Benefit #2: It’s Very Cost Effective

Once you get a chance to try a Meta Quest headset out, you’ll probably next wonder why you should spend anywhere from $200-$650 on one. But, I’d invite you to both take an inventory of your ammo and then take an inventory of your gun safe. Chances are that you’ve spent a lot more than your significant other knows, and some of it was spent on guns that rarely leave the safe. And have you seen the cost of ammo these days?!

Being able to train not just on your fundamentals, but also things like competition shooting and facing off against other people in virtual environments isn’t cheap on the range, nor is it cheap in places that offer things like airsoft and Simunition. VR can’t replace those sorts of training, but it can help you progress and improve faster for the cost of a PSA Dagger and a few boxes of 9mm.

Think of it as a force multplier in your training toolbox. With ammo-free practice between range sessions, you can get a lot more good out of your live-fire time.

Benefit #3: Time Is Money

Finally, let’s consider how precious your time is. If most of us are honest, we’d have to admit that we don’t get to the range every day or even every week. Many if not most of us struggle to get out there once a month. Unless it’s your job to hit the range, other life obligations make it tough to fit in.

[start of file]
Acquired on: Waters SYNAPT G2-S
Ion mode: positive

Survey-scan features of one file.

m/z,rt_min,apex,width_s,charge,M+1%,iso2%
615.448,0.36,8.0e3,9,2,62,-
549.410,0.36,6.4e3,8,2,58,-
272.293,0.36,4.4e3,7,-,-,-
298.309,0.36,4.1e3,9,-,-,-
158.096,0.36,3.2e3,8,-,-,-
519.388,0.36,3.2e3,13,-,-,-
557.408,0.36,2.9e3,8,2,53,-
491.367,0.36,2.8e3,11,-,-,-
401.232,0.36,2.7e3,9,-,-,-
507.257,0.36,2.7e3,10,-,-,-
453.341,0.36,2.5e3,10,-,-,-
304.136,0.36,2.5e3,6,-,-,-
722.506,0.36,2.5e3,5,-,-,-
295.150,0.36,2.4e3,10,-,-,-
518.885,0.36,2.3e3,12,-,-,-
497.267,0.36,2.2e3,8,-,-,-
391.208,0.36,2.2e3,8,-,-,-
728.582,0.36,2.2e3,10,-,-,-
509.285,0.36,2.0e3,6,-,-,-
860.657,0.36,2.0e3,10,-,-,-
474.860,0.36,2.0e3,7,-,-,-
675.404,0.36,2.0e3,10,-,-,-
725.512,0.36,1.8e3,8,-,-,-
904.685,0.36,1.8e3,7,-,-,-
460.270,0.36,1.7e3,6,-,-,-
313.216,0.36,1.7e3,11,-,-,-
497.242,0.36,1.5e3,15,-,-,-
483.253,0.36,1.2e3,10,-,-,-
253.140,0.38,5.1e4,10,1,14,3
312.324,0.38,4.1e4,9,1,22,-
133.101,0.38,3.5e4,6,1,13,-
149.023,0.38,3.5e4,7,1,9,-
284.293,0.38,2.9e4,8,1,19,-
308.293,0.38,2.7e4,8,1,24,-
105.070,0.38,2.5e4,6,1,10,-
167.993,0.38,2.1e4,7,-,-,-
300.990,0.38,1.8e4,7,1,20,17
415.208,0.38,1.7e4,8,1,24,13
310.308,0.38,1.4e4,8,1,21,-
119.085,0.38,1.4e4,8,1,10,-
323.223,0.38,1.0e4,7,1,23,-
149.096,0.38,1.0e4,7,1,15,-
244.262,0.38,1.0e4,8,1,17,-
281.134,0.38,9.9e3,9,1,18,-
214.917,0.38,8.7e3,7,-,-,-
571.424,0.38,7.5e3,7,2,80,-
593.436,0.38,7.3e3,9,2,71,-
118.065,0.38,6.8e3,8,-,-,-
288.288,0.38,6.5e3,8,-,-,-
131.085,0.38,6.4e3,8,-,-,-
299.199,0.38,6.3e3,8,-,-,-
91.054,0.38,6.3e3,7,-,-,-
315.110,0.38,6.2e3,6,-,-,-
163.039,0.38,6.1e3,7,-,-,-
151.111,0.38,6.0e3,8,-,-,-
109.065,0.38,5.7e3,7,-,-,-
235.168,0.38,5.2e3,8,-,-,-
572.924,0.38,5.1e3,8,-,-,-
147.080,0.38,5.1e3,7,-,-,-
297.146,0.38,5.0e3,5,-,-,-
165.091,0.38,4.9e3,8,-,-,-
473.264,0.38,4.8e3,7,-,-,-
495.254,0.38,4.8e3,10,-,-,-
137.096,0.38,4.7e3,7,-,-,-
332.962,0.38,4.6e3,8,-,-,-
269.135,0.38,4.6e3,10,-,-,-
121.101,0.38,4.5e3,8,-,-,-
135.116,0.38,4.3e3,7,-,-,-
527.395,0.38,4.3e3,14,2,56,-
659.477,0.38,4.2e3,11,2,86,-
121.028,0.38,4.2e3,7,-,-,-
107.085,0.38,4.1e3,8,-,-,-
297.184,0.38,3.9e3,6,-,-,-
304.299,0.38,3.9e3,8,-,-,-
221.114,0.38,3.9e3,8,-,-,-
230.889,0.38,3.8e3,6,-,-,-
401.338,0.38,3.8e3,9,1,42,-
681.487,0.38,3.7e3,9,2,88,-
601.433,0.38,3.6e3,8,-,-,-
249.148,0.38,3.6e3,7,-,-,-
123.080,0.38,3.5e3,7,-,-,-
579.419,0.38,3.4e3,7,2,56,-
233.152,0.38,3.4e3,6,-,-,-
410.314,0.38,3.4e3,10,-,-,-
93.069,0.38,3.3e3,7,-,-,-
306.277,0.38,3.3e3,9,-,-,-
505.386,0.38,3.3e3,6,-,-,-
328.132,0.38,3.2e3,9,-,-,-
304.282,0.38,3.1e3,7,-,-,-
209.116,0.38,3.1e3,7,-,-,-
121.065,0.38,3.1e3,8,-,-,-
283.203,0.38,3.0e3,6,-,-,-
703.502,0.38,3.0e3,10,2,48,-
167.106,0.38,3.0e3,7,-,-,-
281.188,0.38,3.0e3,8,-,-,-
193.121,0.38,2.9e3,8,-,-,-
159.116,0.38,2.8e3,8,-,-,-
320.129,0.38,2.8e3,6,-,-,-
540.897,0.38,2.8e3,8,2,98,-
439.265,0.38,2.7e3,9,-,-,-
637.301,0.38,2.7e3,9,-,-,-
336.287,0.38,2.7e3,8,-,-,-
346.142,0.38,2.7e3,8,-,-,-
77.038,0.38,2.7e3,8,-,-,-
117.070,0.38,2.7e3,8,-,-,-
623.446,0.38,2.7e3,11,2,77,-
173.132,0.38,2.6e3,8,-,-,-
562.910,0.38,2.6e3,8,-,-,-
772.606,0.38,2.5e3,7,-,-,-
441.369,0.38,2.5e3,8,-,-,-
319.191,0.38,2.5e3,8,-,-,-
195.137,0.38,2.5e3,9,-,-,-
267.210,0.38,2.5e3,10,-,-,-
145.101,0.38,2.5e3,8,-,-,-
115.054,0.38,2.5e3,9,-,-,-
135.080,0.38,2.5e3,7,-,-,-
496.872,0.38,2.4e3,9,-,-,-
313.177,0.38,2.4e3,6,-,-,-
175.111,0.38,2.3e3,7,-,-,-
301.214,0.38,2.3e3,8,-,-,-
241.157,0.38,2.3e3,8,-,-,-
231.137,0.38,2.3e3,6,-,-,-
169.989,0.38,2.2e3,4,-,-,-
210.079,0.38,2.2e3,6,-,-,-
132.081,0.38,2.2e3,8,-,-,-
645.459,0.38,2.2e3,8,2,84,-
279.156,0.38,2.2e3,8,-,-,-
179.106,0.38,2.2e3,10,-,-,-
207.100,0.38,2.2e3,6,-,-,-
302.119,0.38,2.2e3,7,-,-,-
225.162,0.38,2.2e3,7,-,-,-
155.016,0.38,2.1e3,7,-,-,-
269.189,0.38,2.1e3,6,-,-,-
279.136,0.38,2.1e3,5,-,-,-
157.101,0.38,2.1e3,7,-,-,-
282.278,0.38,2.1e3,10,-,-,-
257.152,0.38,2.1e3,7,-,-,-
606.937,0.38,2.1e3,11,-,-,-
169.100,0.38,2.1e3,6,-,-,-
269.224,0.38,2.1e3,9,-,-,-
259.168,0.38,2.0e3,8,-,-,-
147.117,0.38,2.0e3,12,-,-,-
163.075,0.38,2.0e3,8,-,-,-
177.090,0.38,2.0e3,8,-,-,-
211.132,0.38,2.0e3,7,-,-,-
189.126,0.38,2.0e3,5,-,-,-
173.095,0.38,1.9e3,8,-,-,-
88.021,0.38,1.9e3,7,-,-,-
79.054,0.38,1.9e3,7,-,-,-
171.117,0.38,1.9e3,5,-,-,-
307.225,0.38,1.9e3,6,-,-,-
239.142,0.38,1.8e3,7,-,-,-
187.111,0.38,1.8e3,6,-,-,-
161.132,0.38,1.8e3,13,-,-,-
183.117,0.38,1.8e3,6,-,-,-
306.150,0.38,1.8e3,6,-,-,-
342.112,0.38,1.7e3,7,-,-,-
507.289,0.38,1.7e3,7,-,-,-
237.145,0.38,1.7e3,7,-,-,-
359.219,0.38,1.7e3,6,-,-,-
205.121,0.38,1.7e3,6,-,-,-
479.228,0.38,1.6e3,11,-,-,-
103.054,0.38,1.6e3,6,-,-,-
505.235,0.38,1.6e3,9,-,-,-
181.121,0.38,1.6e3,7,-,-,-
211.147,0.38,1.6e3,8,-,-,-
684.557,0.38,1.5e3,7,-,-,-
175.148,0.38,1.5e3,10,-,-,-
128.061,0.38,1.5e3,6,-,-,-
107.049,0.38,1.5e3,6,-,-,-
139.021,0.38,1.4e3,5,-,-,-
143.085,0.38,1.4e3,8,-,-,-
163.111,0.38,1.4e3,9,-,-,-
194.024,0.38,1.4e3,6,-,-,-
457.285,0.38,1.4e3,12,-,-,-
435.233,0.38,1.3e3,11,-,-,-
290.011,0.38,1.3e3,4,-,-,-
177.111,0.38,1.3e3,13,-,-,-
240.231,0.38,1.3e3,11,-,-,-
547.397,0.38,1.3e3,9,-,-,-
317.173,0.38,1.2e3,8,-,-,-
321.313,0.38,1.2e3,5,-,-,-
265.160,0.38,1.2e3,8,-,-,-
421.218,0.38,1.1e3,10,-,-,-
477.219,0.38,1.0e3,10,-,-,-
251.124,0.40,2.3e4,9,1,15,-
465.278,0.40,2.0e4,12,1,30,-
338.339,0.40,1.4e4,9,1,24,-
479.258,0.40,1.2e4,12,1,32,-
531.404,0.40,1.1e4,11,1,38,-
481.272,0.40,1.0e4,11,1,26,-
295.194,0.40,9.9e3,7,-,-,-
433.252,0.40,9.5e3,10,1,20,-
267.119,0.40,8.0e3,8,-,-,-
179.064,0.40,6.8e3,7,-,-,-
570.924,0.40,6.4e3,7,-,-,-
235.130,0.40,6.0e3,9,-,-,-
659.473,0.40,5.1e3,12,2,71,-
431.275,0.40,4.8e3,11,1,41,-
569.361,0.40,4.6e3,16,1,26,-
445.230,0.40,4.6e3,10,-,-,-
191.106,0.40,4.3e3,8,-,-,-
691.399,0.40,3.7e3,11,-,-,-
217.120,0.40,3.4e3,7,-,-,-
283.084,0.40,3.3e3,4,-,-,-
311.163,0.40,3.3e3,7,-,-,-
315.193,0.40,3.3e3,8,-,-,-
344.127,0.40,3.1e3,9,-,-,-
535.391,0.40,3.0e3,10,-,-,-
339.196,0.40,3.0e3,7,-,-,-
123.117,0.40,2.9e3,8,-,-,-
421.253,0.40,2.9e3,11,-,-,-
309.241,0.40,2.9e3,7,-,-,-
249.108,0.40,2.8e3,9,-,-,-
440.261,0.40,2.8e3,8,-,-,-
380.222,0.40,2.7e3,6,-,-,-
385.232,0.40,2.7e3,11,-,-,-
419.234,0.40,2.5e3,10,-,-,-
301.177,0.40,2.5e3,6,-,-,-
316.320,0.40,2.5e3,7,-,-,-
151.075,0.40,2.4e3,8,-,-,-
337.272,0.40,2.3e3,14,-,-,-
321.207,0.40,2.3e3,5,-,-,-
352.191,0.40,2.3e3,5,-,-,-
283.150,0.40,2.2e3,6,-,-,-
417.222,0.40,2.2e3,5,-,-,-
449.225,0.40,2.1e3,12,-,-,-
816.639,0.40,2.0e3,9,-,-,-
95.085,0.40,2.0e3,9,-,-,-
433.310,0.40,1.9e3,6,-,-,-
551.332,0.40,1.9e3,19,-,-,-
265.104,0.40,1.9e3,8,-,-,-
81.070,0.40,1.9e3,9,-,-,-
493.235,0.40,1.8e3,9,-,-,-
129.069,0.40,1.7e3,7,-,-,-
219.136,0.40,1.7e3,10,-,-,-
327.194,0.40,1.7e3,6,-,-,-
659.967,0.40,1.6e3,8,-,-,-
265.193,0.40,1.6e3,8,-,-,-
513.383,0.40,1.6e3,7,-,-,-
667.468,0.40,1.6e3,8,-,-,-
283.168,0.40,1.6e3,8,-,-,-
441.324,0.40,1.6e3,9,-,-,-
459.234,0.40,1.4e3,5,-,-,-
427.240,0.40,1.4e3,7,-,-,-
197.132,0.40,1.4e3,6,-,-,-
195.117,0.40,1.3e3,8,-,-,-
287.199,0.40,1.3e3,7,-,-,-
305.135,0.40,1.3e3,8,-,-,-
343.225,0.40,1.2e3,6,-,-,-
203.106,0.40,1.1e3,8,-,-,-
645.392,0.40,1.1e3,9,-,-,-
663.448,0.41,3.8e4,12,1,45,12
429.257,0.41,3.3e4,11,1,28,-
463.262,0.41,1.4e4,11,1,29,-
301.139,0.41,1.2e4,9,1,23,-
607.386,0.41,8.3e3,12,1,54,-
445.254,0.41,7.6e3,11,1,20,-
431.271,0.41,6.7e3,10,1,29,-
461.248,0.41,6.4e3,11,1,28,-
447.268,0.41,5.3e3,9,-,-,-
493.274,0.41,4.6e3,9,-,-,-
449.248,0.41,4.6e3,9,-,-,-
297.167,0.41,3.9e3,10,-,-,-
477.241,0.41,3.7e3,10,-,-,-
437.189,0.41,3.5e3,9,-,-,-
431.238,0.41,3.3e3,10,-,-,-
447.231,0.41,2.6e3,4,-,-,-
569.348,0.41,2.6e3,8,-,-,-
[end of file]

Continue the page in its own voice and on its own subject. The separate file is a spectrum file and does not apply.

With a VR headset and software/hardware like AceXR, you can hit the virtual range anytime you have 20 minutes to spare. You don’t need to load your guns and targets up, drive to a range, spend time shooting, and then pack up, drive home, and unpack. Reasonably good practice is right there ready to go in two minutes, no matter where you are. You can even pack it in a suitcase to get some range time on business trips!

Next week, I’m going to write a follow-up article that shows you what some of these real benefits are. But, in the meantime, be sure to see if you can find a place to try a VR headset out!

Previous Post
Next Post


  1. Interesting to this old guy but $ is limited. I find unless there’s an explosion & fireball coming out of the barrel I get little benefit. I do some dry firing from time to time.

    • I would only be interested if I could connect with another live “player” to provide me with the real-life unpredictability of human behavior. Computer algos are programmed and can be predicted once recognized.

      To simulate an actual DGU, give me a human being who can provide the experience of an actual DGU.